Integrin avβ3, an adhesion molecule responsible for the regulation of tumor angiogenesis and invasion, is highly expressed on activated and proliferating endothelial cells during tumor angiogenesis and several types of cancer cells, but not in quiescent blood vessels [1719]. Moreover, peptides containing arginine-glycine-aspartic acid (RGD) can specifically and strongly bind to integrin avβ3, therefore, a series of radiolabeled RGD peptide probes have been developed in a bid to visualize and quantify integrin αvβ3 expression in vivo and some of them are undergoing clinical trials [2022]. However, only a few of studies have been performed on the use of RGD tracers to evaluate the therapeutic efficacy of antiangiogenic agents, especially in the territory of human NPC [2326].

Endostar, a novel modified recombinant human endostatin, approved by the China Food and Drug Administration (CFDA) for the treatment of non-small cell lung cancer (NSCLC) in 2005, has showed strong antiangiogenic effect on a variety of xenotrans planted tumors and cancer patients, including NPC [2732]. In the present study, we evaluated the potential of 18F-AlF-NOTA-PRGD2, a novel one-step labeled integrin-targeted tracer, for PET/CT imaging to detect tumor angiogenesis in human NPC xenograft model. In addition, we investigated its feasibility to monitor the early response to Endostar antiangiogenic therapy, with the comparison of 18F-FDG.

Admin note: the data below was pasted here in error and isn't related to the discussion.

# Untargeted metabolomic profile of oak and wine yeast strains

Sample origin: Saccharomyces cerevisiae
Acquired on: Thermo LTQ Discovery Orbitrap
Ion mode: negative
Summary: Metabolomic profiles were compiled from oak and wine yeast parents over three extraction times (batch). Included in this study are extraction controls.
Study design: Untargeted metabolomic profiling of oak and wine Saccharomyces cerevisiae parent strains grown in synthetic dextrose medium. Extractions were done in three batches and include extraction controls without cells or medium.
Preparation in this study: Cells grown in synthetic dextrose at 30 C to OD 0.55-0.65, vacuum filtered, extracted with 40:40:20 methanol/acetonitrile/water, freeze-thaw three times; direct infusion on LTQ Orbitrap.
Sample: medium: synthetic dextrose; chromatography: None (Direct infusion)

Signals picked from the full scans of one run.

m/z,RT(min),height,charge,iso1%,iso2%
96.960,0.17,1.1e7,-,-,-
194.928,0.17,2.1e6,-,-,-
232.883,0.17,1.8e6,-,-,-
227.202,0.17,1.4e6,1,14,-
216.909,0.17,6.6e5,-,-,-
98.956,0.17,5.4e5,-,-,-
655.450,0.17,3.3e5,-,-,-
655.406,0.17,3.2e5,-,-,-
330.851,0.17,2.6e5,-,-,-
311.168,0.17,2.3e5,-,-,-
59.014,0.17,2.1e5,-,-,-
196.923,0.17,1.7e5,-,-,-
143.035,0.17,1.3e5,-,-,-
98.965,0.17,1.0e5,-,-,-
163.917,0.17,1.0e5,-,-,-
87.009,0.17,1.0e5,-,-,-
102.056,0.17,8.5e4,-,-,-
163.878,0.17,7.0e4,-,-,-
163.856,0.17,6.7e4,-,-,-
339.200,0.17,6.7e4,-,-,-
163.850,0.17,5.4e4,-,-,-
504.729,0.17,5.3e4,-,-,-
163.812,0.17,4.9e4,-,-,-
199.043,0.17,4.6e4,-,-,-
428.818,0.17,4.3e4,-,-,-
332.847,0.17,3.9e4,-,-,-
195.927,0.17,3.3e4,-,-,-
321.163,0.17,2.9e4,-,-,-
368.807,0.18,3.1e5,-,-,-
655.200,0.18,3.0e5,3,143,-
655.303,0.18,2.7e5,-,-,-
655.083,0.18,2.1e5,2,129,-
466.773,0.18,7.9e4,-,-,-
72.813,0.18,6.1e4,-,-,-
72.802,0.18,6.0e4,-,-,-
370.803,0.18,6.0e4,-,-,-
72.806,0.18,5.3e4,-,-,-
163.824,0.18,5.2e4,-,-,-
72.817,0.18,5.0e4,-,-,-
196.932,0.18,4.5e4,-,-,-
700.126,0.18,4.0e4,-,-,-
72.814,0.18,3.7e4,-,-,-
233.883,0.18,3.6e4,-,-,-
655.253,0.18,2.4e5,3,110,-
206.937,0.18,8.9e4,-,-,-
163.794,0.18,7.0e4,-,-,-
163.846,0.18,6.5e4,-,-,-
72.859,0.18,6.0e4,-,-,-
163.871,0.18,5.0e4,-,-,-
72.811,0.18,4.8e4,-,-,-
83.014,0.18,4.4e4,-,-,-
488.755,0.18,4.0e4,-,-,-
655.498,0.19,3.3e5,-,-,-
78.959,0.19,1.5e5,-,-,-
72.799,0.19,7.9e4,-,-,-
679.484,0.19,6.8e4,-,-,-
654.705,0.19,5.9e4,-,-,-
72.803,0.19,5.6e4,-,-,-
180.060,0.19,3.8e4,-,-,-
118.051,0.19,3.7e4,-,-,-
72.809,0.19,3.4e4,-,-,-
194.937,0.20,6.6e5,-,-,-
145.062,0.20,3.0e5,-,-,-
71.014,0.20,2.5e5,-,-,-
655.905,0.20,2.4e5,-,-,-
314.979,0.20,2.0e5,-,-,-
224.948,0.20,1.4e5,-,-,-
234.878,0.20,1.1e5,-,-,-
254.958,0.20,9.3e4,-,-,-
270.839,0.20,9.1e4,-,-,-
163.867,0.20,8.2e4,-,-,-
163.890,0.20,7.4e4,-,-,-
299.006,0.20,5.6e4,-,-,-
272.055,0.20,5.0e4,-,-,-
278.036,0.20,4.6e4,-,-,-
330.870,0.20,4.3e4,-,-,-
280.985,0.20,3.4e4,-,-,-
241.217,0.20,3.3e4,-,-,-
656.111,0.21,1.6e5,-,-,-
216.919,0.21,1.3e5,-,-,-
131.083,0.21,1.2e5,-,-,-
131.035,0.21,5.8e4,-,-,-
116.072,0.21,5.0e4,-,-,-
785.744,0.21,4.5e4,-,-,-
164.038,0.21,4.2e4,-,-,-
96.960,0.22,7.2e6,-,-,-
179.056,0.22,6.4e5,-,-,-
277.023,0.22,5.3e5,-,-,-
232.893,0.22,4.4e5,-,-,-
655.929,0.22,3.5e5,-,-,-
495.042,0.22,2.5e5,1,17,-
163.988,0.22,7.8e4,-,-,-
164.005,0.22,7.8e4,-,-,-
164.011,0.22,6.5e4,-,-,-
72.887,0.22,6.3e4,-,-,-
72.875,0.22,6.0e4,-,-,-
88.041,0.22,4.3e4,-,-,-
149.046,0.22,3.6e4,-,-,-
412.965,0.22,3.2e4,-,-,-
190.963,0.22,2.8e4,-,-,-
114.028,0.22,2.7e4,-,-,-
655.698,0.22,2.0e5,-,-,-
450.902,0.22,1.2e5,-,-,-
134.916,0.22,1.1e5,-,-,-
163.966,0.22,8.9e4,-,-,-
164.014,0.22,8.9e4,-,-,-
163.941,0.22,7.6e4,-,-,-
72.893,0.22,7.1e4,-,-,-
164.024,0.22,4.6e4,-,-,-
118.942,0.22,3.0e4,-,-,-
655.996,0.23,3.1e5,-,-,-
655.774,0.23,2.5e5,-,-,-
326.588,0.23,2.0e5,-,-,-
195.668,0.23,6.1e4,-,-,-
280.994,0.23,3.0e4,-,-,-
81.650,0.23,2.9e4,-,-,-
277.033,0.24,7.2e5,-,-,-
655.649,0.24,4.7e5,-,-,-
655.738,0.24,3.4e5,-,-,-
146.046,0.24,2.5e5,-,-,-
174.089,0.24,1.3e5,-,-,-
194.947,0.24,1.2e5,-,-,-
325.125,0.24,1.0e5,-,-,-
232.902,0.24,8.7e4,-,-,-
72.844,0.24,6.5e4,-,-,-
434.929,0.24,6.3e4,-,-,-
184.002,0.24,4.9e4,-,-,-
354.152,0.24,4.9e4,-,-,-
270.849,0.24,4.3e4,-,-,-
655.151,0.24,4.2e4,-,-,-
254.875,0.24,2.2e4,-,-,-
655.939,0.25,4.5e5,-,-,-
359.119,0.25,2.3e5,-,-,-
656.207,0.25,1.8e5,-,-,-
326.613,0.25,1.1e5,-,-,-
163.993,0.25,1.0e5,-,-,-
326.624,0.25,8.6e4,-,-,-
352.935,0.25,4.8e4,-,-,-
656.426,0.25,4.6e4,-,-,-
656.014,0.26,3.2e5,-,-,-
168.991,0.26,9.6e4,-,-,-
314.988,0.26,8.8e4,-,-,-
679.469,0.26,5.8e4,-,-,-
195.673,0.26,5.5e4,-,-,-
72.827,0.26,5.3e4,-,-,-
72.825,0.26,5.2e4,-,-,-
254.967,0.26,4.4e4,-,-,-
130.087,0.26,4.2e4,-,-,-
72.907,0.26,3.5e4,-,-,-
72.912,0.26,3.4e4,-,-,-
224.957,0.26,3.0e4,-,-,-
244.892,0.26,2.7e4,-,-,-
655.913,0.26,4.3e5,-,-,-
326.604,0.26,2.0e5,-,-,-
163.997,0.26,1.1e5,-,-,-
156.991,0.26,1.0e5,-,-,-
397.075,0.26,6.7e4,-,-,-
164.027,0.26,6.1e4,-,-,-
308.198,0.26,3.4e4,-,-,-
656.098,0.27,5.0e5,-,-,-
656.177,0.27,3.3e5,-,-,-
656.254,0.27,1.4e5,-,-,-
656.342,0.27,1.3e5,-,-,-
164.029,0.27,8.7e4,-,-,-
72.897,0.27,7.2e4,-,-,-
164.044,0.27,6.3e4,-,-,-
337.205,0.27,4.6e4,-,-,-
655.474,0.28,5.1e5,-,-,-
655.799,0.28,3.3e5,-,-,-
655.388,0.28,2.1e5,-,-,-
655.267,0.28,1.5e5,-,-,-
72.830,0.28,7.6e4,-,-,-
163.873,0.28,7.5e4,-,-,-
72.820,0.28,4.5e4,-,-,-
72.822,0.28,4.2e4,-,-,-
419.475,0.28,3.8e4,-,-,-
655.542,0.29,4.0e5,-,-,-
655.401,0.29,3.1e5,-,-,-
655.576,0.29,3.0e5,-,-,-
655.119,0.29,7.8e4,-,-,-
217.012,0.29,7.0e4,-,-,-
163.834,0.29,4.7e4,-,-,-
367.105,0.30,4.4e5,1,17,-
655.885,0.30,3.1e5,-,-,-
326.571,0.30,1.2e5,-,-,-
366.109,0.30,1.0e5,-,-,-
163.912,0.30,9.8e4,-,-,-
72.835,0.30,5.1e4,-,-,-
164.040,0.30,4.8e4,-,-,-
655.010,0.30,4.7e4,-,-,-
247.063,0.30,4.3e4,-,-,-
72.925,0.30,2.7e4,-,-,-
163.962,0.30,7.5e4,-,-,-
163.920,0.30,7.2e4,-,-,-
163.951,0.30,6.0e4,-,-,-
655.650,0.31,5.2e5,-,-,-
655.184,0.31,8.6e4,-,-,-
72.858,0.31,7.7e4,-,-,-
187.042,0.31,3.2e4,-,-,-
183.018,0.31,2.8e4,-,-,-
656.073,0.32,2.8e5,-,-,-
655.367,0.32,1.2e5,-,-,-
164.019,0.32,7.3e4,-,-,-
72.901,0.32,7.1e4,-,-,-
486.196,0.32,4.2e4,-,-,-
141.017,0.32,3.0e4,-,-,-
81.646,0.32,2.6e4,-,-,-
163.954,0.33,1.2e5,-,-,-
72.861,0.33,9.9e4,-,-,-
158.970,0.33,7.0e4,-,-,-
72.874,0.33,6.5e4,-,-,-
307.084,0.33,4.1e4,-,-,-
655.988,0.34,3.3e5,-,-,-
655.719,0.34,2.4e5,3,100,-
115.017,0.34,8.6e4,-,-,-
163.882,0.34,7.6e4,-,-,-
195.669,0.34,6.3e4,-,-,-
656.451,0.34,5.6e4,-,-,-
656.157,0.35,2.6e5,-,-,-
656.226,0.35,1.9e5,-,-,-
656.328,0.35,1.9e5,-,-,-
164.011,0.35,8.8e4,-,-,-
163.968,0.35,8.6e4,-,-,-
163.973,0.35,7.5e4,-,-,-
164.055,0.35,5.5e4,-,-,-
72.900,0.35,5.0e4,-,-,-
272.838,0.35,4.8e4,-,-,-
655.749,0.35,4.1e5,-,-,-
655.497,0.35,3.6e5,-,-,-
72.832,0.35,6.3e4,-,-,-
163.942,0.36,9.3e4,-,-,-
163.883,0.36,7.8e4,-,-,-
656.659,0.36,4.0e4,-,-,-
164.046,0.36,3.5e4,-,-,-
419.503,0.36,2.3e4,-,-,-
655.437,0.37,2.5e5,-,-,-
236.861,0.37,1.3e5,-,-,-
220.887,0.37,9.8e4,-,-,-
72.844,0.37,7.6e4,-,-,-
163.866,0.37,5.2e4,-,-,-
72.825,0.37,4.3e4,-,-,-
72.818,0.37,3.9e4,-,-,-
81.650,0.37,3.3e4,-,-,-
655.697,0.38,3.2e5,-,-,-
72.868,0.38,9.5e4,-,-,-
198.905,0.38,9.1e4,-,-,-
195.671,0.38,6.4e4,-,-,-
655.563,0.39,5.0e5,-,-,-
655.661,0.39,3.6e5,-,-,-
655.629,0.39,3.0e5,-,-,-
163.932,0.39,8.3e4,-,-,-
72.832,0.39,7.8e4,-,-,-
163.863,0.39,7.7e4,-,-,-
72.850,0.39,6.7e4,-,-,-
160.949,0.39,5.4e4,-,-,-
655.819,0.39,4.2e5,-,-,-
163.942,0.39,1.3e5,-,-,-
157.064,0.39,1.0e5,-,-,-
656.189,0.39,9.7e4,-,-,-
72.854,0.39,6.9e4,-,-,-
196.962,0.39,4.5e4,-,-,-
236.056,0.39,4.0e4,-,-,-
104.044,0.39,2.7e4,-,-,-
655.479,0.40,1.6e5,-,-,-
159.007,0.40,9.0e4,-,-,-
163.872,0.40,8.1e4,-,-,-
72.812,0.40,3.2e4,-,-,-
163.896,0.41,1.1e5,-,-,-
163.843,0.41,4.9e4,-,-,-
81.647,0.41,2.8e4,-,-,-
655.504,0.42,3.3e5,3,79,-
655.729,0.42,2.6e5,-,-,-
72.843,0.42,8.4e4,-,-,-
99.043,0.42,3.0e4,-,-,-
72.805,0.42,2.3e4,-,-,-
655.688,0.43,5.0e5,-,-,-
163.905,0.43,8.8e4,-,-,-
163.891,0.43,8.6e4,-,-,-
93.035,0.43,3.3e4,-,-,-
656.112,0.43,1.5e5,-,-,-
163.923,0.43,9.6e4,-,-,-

RESULTS

Chemistry and radiochemistry

The labeling efficiency for 18F-AlF-NOTA-PPRGD2 varied from 5% to 25% depending on the reaction volumes. The total synthesis time was about 30 min without HPLC purification. The radiochemical purity was over 97%.

Integrin αvβ3 expression validation

As shown in Figure 1A, the FACS analysis demonstrated that positive rate of CNE-2 cells stained with anti-human integrin αvβ3 monoclonal antibody was only 0.7%, with 84.4% for HUVECs as compared. The Western blot study confirmed the FACS findings (Figure 1B), indicating that the integrin β3 expression on the CNE-2 cell was negligible. The representative micro PET/CT imaging of CNE-2 bearing mice 1 h after injection of 18F-AIF-NOTA-PRGD2 was shown in Figure 1C. The tumor could be clearly visualized with excellent contrast to contralateral background. Moreover, high radioactivity accumulation of the tumor was detected.

Analysis of integrin &#x03B1;v&#x03B2;3 expression in CNE-2 cells and tumor sections.